I don’t know if I will ever be truly happy with my portfolio. I tend to look at a lot of other people’s portfolios for inspiration or to see best practices, and it creates this cycle of feeling like anything I put together isn’t good enough.

I ended GA by building a basic portfolio using Skeleton CSS and HTML and CSS. It’s very basic, but for having thrown it together in about a week using a very limited framework, I was pretty happy with it. You can still see it here: http://stephrinehart.com/classic

screenshot of stephrinehart.com/classic

When my program was over, I was determined to know more about ReactJS. The easiest way for me to figure out how components interact with each other was to build a static portfolio site. I’d be lying if I said I didn’t learn a lot during this process. And not just about components… I had a hard time deploying it to my website, thanks to the white screen of doom.

But I didn’t love either of those. The first wasn’t exactly what I was looking for and the other was too complex to build and too simple in appearance. Updating a static React portfolio wasn’t going to be fun, especially with the layout I went with – a sticky bottom navbar.

screenshot of stephrinehart.com/react

So I went looking for another option, something fast that can be easily access a content API so I can quickly, easily, and without much fuss, add to the portfolio content.

I settled on using GatsbyJS, and to use a headless CMS, DatoCMS, for my content. This affords me the ability to create a layout in React and feed in content from a CMS. The DatoCMS website has a short run down of the JAMstack:

JAM stands for JavaScript, APIs and Markup. This is just a funny acronym to explain a simple concept: your website is composed only of static HTML pages with JavaScript on top that interacts with external APIs.

One of the problems I have with just accepting my portfolio is that I won’t break it out in stages. I always want it to be perfect the first time and don’t plan for additional improvements – which is just silly. I wanted to give myself a project timeline to meet.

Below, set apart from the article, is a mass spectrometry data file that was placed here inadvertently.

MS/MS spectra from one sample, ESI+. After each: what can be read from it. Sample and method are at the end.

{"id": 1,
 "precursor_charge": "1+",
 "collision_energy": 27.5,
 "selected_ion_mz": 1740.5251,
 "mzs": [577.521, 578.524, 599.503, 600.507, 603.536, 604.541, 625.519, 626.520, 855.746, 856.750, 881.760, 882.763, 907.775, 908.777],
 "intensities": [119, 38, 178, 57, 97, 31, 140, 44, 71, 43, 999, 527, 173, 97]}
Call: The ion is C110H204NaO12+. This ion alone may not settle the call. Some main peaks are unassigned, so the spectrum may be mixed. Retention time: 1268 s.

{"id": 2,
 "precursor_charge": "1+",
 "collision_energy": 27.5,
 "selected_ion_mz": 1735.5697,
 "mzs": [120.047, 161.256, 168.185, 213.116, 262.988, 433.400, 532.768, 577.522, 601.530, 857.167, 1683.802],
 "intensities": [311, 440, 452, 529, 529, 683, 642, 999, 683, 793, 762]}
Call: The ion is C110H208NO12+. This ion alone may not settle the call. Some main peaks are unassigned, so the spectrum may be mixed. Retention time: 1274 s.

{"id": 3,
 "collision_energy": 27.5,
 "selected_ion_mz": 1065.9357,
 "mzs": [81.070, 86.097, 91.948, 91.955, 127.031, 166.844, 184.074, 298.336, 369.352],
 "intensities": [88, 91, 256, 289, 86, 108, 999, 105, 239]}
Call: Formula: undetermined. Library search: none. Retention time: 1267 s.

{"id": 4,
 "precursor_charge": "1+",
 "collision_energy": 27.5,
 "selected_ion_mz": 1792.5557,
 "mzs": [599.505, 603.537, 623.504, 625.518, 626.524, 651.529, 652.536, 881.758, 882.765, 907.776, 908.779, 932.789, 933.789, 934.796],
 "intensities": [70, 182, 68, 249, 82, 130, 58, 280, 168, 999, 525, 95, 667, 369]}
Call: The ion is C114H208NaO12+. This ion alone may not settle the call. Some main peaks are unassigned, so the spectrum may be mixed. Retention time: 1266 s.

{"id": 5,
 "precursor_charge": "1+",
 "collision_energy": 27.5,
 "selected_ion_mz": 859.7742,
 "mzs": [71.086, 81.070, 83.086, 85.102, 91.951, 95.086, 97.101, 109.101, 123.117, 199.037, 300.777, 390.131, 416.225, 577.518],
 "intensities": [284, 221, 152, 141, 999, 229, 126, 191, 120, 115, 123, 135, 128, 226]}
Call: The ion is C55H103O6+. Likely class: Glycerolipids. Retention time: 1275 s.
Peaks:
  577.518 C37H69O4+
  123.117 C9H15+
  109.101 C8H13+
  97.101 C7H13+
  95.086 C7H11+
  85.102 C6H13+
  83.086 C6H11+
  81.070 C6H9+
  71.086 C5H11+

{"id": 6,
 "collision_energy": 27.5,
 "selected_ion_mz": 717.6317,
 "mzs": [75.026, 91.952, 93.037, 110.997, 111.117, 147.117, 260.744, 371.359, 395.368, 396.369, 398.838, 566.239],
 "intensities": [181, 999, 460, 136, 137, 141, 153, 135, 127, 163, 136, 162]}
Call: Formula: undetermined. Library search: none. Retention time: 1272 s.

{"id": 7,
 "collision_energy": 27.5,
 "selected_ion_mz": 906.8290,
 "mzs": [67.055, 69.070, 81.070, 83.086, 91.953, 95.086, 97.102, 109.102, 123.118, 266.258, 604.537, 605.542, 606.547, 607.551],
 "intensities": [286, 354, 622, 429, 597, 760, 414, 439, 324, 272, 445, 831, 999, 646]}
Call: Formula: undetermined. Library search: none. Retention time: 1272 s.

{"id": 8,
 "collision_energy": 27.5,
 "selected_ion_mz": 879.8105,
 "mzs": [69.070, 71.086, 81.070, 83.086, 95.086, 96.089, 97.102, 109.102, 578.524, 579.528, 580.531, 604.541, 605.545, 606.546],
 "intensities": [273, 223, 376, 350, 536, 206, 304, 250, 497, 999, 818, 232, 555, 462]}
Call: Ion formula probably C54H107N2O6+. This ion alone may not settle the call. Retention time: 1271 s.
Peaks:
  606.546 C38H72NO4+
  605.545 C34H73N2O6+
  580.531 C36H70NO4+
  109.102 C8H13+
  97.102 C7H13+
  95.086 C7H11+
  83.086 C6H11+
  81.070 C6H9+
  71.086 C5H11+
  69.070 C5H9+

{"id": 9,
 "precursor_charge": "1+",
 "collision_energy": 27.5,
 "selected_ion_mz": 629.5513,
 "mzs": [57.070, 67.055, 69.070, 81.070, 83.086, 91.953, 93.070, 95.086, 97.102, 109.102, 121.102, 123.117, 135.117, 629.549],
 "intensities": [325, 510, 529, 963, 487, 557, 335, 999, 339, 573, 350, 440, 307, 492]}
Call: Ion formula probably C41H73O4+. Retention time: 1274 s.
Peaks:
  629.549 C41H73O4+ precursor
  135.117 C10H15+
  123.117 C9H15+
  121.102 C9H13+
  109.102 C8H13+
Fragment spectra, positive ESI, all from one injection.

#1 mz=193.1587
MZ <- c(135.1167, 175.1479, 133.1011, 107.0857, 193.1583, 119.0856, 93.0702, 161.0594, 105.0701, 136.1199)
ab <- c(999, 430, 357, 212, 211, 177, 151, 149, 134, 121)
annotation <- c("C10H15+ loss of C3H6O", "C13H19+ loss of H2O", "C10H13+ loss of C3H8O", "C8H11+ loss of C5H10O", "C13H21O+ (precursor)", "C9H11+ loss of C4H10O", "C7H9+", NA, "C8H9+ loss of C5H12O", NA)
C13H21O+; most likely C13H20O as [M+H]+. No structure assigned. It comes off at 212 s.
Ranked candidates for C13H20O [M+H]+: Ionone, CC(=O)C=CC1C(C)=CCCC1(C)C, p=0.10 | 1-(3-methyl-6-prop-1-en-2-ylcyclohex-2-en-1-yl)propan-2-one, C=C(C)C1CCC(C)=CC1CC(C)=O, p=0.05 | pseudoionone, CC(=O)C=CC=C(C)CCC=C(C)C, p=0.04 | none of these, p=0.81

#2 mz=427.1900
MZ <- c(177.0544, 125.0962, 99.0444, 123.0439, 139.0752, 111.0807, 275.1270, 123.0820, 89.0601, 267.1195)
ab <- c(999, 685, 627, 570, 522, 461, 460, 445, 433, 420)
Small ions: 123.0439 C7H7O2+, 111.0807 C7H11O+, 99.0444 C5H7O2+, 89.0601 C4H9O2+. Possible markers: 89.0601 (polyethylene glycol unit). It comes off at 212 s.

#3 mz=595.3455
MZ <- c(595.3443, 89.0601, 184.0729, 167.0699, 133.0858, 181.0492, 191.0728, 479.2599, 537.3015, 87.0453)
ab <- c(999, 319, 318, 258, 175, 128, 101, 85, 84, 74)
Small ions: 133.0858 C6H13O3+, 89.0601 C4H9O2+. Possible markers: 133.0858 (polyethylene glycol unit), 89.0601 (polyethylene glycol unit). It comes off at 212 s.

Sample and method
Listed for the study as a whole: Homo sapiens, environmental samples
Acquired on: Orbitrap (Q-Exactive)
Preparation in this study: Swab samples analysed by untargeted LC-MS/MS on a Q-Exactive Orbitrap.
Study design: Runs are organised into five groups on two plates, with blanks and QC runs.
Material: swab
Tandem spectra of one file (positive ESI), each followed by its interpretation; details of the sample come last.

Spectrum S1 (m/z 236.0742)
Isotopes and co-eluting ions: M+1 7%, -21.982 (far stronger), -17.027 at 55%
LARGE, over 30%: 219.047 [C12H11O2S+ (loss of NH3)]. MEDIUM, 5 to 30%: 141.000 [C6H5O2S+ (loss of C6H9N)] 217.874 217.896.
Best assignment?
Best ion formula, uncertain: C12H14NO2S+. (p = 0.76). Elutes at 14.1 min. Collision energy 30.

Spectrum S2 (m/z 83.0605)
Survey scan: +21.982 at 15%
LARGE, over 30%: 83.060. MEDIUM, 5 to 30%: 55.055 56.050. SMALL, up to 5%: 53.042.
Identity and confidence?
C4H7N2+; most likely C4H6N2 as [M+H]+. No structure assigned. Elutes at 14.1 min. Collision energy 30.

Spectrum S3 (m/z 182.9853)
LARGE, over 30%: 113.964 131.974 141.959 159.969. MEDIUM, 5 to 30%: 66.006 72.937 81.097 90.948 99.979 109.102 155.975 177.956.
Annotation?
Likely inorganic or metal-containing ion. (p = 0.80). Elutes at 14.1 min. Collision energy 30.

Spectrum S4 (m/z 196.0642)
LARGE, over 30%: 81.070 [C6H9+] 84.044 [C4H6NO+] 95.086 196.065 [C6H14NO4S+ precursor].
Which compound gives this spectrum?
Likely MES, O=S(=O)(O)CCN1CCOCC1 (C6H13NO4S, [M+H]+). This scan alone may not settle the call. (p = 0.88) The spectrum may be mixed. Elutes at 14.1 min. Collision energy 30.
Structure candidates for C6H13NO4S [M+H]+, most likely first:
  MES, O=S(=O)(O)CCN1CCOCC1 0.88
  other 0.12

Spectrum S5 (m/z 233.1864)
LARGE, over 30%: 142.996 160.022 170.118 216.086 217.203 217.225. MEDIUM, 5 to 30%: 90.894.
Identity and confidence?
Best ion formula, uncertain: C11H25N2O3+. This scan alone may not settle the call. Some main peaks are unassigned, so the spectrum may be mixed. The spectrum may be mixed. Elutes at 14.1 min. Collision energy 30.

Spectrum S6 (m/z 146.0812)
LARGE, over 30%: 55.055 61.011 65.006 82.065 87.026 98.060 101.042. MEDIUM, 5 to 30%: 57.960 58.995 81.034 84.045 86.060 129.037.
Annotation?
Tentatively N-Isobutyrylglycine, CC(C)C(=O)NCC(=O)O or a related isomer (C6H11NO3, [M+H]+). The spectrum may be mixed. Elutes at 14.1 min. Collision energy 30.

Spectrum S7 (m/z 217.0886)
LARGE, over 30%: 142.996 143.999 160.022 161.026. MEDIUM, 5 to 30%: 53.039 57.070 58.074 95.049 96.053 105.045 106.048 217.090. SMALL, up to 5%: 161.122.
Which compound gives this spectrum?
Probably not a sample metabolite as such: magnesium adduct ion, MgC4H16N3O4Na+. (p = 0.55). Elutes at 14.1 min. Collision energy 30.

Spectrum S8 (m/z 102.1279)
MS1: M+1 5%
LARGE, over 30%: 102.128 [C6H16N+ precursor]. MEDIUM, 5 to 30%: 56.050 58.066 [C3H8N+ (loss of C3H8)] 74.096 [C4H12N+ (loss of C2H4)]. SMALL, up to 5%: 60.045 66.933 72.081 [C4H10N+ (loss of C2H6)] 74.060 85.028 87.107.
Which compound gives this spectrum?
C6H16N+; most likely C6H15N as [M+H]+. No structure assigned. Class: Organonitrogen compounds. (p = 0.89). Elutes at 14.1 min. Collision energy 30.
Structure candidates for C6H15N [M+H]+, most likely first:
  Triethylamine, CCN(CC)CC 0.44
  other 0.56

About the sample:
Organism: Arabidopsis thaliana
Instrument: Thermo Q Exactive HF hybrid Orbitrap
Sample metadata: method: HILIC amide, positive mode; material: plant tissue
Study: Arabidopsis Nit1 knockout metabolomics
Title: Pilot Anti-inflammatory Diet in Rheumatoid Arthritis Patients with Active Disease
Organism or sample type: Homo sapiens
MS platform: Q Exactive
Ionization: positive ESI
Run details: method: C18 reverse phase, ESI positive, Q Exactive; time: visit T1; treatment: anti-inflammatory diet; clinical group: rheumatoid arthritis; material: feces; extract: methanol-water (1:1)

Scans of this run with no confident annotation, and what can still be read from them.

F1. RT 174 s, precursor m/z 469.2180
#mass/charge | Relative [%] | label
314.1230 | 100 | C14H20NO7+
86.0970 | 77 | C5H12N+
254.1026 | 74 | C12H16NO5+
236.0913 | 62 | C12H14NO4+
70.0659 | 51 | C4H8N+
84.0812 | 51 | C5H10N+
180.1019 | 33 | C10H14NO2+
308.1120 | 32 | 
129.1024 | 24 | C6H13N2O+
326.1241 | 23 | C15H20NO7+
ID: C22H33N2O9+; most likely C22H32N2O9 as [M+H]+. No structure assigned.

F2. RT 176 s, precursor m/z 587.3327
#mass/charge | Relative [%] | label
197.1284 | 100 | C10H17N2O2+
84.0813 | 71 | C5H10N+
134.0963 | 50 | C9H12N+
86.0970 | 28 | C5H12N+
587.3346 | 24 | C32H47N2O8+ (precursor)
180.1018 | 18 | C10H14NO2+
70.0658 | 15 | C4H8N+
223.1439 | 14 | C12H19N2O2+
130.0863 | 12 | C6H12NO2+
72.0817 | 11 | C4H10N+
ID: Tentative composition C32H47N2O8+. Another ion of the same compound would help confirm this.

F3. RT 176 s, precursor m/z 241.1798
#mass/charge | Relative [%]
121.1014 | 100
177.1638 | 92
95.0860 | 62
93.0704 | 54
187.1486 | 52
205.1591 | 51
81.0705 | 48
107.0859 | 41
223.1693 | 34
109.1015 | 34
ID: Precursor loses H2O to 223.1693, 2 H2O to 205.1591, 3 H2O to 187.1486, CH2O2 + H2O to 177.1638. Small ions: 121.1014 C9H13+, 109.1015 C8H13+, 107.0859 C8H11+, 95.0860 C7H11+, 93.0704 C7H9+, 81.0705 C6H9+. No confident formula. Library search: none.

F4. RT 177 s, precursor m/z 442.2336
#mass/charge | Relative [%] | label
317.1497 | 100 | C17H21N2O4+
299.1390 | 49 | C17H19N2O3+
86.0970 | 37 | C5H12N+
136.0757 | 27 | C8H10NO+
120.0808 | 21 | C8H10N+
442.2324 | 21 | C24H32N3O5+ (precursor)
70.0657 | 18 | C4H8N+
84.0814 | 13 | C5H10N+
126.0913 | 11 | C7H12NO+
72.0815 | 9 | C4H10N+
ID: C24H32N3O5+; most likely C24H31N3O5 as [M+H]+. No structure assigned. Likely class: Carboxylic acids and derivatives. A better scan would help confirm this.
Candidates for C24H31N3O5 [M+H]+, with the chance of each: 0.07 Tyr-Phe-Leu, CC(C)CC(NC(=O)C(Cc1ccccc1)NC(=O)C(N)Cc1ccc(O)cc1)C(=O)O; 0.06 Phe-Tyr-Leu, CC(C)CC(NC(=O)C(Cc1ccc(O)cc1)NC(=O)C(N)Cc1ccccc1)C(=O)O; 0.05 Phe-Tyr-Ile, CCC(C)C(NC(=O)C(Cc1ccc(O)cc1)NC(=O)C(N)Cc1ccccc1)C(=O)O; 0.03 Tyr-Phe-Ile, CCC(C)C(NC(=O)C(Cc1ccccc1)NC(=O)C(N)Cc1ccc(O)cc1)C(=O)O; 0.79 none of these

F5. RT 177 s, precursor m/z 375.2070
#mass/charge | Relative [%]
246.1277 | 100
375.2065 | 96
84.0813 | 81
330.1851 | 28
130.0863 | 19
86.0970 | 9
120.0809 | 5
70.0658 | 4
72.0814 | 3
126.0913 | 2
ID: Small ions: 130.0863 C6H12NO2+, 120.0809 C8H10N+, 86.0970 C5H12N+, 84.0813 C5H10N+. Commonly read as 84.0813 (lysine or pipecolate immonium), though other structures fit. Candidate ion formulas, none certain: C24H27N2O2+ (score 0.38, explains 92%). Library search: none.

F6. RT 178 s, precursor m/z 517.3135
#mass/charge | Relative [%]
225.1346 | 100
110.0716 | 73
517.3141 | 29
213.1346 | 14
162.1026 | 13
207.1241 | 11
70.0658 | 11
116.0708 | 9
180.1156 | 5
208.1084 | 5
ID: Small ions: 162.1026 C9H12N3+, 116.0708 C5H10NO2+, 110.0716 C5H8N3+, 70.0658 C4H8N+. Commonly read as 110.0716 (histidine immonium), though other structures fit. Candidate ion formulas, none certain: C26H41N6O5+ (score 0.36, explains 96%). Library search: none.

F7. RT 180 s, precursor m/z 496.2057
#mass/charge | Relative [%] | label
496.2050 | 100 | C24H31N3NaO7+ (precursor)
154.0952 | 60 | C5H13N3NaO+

I wanted to hit MVP and then set stretch goals.

With all that in mind, let’s move on to where I went next: Defining my MVP (minimal viable product).

My new portfolio must:

  • use DatoCMS to read in content using graphQL (even if it’s just static and not dynamic at the time of push),
  • Include the following: Social links, about section, resume, projects, skills,
  • Have consistent branding and styling,
  • Be all on one page,
  • Have web accessible fonts, alt tags for images, and other accessibility requirements.

What are my stretch goals?

  • SEO via react-helmet,
  • Accessibility updates,
  • Use next-gen images instead of .png,
  • Improve mobile responsiveness,
  • Is it possible to read in dynamic content without a full build and upload, incremental builds? Webhooks?,
  • Include styling updates that utilize JavaScript,
  • Add resume in-line with layout instead of as attached doc,
  • Improve overall styling,
  • Add more details to project section,
  • Fix your dang portfolio projects.

So there you have it – An MVP and some stretch goals for myself! And I can’t believe I’m going to say this, but I actually hit MVP last night:

screenshot of my main website design


Post Notes:

  • I want to credit my fellow bootcamp grad, Doug Leinen, for bringing the JAMstack to my attention, which got me looking into Gatsby in the first place. Doug is truly the MVP (most valuable player in this instance) of our cohort. He’s always willing to help someone figure something out, and he’s super talented! Go hit him up!